A day on Statistical Physics for Machine Learning

Registration closed.

The workshop is organized by the Rome Center on Mathematics for Modeling and Data ScienceS (RoMaDS), University of Rome Tor Vergata, and funded by the excellence program MatMod@TOV. The aim of the workshop is to bring together experts with interests at the intersection of Statistical Physics and Machine Learning.


Andrea Agazzi (University di Pisa)
Wide neural networks for learning dynamical systems: a mean-field theory approach

In this talk, I will build on recent groundbreaking results on wide, feedforward neural networks in the supervised learning setting to discuss the performance analogous models when learning dynamical systems. More specifically, I will discuss how, under an appropriate scaling of parameters at initialization, the training dynamics of these models converge towards a hydrodynamic, so-called “mean-field”, limit. This will be done first for feedforward neural networks in the reinforcement learning framework and then, coming back to the "original" supervised learning setting, for recurrent neural network architectures trained with gradient descent.

Elena Agliari (University of Rome La Sapienza)
The early bird generalises better

In the first part of the seminar I will introduce shallow neural-networks from a statistical-mechanics perspective, focusing on simple cases and on a naive scenario where information to be learnt is structureless. Then, inspired by biological information-processing, I will enrich the framework and make the network able to successfully and cheaply handle structured datasets. In particular, I will recast reinforcement and remotion mechanisms occurring in mammal’s brain during sleep into suitable machine-learning hyperparameters. Results presented are both analytical and numerical.


Giulio Biroli (École normale supérieure (Paris))
Generative AI and Diffusion Models: a Statistical Physics Analysis

Generative models based on diffusion have become the state of the art in the last few years, notably for image generation. After a discussion of the state of the art, I will present an analysis of generative diffusion in the high-dimensional limit, where data are formed by a very large number of variables. By using methods from statistical physics, I will show that concepts like free-energy and symmetry breaking are useful to understand how generative diffusion processes work. I will also characterise the scaling laws in the number of data and in the number of dimensions needed for an efficient generation.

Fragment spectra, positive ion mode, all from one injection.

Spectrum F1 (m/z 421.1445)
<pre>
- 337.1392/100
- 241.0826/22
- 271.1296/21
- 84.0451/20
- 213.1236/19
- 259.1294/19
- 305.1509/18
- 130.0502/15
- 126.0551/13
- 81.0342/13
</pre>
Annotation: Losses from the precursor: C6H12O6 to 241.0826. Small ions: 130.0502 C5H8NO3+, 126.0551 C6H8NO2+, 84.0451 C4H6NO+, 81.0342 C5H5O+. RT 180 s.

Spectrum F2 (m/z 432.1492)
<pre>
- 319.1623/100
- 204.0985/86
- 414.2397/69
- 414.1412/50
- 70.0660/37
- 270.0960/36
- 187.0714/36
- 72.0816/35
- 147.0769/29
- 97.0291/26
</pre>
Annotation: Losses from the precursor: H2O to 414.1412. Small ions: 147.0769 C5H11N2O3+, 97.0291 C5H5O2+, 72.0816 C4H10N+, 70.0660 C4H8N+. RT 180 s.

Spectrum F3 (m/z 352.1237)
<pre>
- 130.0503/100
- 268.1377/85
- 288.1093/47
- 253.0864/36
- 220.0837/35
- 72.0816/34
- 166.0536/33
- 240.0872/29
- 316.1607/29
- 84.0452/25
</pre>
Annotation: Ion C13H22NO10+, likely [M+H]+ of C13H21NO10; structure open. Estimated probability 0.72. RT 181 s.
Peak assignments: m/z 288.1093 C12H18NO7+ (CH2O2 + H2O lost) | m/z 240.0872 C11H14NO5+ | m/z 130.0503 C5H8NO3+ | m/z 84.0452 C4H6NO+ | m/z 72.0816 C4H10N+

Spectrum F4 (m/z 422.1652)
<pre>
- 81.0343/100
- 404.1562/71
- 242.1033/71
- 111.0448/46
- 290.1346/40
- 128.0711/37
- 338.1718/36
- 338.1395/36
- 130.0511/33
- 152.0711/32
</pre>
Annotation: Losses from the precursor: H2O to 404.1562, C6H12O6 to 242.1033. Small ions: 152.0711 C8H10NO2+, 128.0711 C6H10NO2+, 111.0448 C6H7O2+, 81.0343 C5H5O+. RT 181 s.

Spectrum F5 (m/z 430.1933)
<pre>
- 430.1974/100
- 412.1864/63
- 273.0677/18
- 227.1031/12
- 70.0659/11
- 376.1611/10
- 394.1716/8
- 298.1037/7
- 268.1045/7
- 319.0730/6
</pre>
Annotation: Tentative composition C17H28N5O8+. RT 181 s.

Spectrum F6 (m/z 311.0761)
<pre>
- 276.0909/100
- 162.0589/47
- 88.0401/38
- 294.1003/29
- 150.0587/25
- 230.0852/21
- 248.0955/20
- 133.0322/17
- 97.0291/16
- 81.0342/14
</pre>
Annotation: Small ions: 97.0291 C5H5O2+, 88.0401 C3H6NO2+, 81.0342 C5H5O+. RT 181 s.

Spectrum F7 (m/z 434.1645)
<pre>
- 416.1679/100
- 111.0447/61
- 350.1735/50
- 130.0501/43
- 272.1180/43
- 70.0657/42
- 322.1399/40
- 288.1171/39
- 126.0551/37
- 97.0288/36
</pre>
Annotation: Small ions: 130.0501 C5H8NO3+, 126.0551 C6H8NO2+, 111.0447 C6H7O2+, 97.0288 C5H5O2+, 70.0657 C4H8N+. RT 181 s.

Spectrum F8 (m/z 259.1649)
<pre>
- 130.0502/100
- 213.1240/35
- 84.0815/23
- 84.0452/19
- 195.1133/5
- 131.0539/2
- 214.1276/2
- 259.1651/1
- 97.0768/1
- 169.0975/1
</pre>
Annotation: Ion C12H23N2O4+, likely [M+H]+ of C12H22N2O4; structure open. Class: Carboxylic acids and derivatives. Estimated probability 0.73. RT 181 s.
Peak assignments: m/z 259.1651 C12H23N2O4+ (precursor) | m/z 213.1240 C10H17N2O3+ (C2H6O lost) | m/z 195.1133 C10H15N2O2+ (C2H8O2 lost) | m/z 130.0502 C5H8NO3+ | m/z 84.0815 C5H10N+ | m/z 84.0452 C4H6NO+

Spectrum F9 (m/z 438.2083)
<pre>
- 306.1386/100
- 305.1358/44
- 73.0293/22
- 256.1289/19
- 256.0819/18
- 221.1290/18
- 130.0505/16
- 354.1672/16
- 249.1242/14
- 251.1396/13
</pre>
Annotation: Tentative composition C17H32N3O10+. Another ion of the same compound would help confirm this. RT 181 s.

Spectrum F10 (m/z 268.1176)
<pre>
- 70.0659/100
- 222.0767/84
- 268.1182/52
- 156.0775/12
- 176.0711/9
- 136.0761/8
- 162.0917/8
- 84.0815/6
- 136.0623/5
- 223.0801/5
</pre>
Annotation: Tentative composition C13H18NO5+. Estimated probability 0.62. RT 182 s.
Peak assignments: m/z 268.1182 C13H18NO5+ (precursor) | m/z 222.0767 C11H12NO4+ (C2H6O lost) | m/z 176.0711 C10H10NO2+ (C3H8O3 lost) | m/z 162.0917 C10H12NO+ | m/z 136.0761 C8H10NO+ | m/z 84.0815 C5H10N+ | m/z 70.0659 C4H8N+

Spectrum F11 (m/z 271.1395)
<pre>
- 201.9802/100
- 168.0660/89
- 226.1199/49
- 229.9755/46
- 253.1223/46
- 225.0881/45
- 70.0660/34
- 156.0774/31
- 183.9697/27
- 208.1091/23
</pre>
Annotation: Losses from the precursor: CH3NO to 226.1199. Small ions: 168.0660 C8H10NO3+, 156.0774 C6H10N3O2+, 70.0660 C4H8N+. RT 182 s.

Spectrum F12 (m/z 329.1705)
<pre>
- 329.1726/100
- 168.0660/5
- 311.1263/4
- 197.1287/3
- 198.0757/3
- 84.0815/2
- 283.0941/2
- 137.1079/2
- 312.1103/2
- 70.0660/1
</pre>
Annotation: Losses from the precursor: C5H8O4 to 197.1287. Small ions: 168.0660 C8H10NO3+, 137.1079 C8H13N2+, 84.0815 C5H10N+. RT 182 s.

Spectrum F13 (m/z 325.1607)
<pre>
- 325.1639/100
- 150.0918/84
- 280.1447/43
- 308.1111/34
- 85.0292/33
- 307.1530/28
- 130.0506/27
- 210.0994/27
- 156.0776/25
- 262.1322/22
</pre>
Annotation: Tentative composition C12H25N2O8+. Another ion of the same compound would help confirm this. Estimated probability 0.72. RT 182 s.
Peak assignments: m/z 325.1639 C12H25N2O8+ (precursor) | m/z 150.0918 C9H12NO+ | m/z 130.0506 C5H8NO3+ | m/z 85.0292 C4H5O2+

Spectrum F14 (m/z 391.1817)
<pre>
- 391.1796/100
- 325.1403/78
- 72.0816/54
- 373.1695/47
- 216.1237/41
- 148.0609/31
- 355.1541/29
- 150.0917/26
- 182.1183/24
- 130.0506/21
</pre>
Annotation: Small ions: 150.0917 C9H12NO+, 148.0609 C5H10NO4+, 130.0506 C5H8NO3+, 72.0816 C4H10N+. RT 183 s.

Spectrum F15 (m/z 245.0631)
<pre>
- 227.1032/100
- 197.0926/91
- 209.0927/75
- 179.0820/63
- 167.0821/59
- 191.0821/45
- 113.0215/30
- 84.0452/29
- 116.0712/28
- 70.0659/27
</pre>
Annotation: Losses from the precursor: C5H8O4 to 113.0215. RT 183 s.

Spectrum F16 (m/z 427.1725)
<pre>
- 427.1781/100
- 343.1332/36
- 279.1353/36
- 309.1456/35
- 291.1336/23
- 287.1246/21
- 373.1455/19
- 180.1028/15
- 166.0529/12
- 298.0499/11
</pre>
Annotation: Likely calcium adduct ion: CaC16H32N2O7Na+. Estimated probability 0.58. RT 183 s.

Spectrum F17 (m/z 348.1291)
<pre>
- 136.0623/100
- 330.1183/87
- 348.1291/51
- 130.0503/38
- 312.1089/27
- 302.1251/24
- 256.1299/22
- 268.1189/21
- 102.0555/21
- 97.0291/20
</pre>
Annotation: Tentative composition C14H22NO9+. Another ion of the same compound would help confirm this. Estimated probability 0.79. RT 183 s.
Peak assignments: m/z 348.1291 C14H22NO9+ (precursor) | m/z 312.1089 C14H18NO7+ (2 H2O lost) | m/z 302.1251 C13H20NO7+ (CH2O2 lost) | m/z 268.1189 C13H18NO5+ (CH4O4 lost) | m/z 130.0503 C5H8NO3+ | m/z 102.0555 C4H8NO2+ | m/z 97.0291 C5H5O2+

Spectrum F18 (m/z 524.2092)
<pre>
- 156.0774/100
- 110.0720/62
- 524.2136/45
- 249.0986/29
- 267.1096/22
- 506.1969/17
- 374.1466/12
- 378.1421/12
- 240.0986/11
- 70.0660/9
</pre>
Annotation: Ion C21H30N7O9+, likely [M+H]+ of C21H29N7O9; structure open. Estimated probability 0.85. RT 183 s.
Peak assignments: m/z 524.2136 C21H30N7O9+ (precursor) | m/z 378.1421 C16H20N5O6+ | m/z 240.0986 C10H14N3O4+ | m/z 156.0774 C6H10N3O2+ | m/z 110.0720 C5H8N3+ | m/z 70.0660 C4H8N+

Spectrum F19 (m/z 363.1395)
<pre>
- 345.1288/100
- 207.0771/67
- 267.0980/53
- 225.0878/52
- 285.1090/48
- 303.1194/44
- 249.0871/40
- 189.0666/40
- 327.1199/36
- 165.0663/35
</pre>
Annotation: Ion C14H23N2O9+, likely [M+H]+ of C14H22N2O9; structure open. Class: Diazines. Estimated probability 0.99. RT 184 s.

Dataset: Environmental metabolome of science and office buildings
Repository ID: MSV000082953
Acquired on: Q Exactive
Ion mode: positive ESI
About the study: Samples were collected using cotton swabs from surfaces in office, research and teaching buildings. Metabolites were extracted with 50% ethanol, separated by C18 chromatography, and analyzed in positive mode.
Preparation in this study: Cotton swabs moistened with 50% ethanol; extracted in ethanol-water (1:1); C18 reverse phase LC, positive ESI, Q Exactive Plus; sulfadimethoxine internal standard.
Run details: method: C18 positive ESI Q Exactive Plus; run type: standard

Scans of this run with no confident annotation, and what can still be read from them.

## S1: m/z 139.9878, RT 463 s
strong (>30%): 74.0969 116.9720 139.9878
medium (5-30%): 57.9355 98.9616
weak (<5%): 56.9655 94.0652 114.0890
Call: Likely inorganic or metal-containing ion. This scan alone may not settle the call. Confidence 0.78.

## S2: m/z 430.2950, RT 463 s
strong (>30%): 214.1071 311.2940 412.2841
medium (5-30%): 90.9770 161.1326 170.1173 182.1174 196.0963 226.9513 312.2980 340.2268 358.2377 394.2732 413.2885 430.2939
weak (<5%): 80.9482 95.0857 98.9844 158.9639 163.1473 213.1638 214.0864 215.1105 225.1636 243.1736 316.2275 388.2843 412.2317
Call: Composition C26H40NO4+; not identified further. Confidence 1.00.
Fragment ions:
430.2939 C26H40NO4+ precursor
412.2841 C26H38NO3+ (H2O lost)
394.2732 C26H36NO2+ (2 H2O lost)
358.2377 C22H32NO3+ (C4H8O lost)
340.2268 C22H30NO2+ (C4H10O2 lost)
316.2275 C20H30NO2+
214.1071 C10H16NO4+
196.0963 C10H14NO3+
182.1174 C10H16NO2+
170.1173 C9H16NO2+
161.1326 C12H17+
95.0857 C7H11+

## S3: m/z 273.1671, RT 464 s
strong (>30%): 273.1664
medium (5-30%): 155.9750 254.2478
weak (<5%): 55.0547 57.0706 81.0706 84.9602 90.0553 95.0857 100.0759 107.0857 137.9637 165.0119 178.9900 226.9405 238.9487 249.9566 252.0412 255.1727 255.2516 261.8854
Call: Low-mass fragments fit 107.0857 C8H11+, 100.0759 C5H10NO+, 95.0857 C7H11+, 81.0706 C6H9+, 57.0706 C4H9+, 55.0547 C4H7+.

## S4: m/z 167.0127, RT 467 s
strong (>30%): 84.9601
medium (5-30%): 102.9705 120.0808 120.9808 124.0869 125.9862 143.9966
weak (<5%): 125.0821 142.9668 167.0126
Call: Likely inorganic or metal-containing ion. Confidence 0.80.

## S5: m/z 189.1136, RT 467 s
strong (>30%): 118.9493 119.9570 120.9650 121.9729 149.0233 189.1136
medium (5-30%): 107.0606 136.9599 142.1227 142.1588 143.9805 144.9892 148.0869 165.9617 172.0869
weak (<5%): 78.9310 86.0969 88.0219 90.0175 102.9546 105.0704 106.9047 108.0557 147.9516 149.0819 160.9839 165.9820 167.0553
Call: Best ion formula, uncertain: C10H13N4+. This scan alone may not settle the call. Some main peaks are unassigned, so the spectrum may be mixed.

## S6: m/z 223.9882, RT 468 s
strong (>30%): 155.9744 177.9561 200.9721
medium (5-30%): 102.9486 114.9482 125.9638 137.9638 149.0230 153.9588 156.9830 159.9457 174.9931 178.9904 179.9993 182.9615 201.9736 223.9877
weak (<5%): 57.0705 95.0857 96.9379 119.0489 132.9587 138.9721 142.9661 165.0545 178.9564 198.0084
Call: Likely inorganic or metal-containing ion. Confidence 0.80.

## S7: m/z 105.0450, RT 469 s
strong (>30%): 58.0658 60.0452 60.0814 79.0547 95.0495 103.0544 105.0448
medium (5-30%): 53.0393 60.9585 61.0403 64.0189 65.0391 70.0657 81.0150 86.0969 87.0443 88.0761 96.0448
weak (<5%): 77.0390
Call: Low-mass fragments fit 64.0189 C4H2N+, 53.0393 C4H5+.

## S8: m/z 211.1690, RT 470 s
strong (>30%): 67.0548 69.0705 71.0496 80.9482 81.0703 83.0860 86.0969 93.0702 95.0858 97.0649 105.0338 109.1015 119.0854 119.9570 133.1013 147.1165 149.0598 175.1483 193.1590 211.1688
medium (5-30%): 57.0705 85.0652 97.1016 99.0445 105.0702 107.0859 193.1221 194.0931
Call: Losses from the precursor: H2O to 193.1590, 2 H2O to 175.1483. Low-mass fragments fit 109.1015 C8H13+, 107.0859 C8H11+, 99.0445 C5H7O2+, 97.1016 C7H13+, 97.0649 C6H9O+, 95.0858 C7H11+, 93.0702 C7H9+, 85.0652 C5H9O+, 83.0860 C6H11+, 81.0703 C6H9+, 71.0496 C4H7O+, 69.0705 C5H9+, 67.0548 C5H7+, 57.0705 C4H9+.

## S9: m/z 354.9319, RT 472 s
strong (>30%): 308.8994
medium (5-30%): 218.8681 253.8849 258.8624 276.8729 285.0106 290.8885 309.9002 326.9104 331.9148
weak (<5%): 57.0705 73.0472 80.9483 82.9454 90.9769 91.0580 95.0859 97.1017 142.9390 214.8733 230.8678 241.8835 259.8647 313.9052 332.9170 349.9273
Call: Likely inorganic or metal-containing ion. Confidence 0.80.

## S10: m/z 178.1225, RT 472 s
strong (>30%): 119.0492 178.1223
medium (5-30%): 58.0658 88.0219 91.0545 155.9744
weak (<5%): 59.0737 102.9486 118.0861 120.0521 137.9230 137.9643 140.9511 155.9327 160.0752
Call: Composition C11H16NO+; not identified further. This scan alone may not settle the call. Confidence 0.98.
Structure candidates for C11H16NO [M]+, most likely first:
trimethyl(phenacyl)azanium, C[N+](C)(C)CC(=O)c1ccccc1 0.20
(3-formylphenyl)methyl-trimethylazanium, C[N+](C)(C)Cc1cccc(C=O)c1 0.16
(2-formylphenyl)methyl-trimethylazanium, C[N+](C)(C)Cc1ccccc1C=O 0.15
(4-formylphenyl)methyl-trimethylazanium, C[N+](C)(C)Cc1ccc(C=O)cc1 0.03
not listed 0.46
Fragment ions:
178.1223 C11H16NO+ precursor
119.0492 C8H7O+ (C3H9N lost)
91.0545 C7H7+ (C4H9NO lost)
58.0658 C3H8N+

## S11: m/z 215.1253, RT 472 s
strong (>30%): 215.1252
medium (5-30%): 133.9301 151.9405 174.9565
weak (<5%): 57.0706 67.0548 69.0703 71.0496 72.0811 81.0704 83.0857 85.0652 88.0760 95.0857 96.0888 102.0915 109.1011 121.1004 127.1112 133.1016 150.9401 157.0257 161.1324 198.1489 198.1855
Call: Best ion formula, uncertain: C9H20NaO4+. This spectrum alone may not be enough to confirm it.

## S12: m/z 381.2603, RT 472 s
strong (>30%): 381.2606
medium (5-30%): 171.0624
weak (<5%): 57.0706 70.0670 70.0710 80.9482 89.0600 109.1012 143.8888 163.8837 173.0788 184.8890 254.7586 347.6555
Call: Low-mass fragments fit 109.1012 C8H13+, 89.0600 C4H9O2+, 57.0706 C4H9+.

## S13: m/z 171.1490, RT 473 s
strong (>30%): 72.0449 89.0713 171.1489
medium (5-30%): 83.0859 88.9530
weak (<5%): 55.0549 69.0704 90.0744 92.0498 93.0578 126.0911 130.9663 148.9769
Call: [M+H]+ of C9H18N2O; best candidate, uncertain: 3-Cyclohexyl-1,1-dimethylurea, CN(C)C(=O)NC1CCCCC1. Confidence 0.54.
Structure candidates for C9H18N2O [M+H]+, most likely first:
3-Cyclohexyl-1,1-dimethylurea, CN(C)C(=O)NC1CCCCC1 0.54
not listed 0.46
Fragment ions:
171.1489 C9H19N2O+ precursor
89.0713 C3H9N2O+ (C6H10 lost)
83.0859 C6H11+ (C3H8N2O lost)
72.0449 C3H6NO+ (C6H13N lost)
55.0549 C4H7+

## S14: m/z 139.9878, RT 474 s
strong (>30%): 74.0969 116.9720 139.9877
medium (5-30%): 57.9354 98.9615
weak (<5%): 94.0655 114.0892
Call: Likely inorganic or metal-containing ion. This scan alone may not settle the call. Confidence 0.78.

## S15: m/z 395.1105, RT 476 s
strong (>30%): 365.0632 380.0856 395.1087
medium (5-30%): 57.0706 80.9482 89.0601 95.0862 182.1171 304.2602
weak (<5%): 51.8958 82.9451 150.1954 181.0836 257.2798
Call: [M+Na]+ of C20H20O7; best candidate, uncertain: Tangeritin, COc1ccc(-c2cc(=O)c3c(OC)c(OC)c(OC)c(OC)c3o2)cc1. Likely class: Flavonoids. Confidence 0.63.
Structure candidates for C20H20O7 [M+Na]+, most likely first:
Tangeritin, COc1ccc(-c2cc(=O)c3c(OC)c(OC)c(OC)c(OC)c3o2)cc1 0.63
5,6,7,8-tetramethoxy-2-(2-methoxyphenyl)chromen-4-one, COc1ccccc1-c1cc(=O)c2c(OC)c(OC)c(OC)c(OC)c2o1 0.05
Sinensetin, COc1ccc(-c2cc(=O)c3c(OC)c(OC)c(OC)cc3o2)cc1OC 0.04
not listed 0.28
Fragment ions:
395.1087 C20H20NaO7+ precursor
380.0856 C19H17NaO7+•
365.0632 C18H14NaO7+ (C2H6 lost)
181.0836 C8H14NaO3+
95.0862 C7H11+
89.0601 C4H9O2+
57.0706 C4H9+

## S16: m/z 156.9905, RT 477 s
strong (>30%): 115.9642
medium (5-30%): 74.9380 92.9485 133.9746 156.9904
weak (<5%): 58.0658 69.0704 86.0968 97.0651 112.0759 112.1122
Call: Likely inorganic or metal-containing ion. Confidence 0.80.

Matthieu Wyart (École Polytechnique Fédérale de Lausanne)
What in the structure of data make them learnable?

Deep learning algorithms have achieved remarkable successes, yet why they work is unclear. Notably, they can learn many high-dimensional tasks, a feat generically infeasible due to the so-called curse of dimensionality. What is the structure of data that makes them learnable, and how this structure is exploited by deep neural networks, is a central question of the field. In the absence of an answer, relevant quantities such as the number of training data needed to learn a given task -the sample complexity- cannot be determined. I will show how deep neural networks trained with gradient descent can beat the curse of dimensionality when the task is hierarchically compositional, by building a good representation of the data that effectively lowers the dimension of the problem. This analysis also reveals how the sample complexity is affected by the hierarchical nature of the task. If time permits, I will also discuss how the fact that regions in the data containing information on the task can be sparse affects sample complexity.


Riccardo Zecchina (Università Bocconi)
Exploring the Role of Liquid States in Neural Networks: From Feedforward Networks to Attractor Models

This seminar will delve into the importance of liquid states in neural network architectures, specifically focusing on feedforward and attractor networks. For feedforward networks, we show that regions with 'liquid flatness' in the loss landscape are associated with minimizers that exhibit strong generalization in overparameterized, non-convex models. In the context of asymmetric attractor random networks, the discussion will highlight the coexistence of an exponential number of liquid attractors alongside chaotic fixed points. This interplay results in the existence of an exponentially large set of internal representations endowed with error-correcting capabilities. These findings draw upon a large deviation technique and are supported by rigorous results (when possible) and numerical simulations.



09h30 - 10h30 Riccardo Zecchina
10h30 - 11h00 Coffee break
11h00 - 12h00 Matthieu Wyart
12h00 - 13h00 Elena Agliari
13h00 - 14h30 Lunch
14h30 - 15h30 Giulio Biroli
15h30 - 16h00 Coffee break
16h00 - 17h00 Andrea Agazzi


The conference will take place in Aula Gismondi (aka Aula Magna) at University of Rome Tor Vergata, Via della Ricerca Scientifica 1, 00133, Roma.
When you arrive, facing the main building, head towards your left. At the left-end of the building, before entering, take the stairs on your left. Walk a few meters under the 'bridges' and you are there.


Domenico Marinucci
Stefano Vigogna
Michele Salvi


Should you have further questions, please write to [last name of second organizer] [at] mat [dot] uniroma2 [dot] it .

Here is the poster. Artwork by Uriel SC .